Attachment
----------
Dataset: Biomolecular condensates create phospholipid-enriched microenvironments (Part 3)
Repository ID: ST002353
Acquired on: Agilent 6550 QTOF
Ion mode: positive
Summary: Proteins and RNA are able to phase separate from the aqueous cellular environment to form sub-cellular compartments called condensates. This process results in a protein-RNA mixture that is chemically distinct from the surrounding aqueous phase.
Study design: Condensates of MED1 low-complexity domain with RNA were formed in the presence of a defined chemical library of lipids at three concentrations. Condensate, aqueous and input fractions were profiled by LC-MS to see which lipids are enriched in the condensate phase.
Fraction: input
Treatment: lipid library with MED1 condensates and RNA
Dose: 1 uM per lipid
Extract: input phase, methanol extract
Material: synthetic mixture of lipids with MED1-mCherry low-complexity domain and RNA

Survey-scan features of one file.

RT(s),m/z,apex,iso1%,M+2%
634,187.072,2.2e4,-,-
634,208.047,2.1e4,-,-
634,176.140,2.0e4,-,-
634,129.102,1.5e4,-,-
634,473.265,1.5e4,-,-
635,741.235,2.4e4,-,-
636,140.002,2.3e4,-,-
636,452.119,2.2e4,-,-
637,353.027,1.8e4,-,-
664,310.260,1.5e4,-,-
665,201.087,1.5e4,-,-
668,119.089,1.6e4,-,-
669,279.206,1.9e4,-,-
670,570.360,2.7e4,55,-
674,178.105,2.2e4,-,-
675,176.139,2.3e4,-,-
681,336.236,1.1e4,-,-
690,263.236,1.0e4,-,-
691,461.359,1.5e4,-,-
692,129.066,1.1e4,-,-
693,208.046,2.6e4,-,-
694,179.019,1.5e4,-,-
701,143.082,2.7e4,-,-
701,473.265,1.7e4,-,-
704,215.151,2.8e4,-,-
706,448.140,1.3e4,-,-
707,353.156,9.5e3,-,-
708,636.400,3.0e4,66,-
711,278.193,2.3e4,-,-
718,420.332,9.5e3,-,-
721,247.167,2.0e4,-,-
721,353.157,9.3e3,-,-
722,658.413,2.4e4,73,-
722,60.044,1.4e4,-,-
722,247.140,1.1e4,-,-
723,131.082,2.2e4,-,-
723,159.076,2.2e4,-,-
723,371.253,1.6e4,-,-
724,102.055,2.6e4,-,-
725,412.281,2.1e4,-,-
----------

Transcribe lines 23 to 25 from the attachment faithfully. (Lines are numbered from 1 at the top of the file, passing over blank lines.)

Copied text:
664,310.260,1.5e4,-,-
665,201.087,1.5e4,-,-
668,119.089,1.6e4,-,-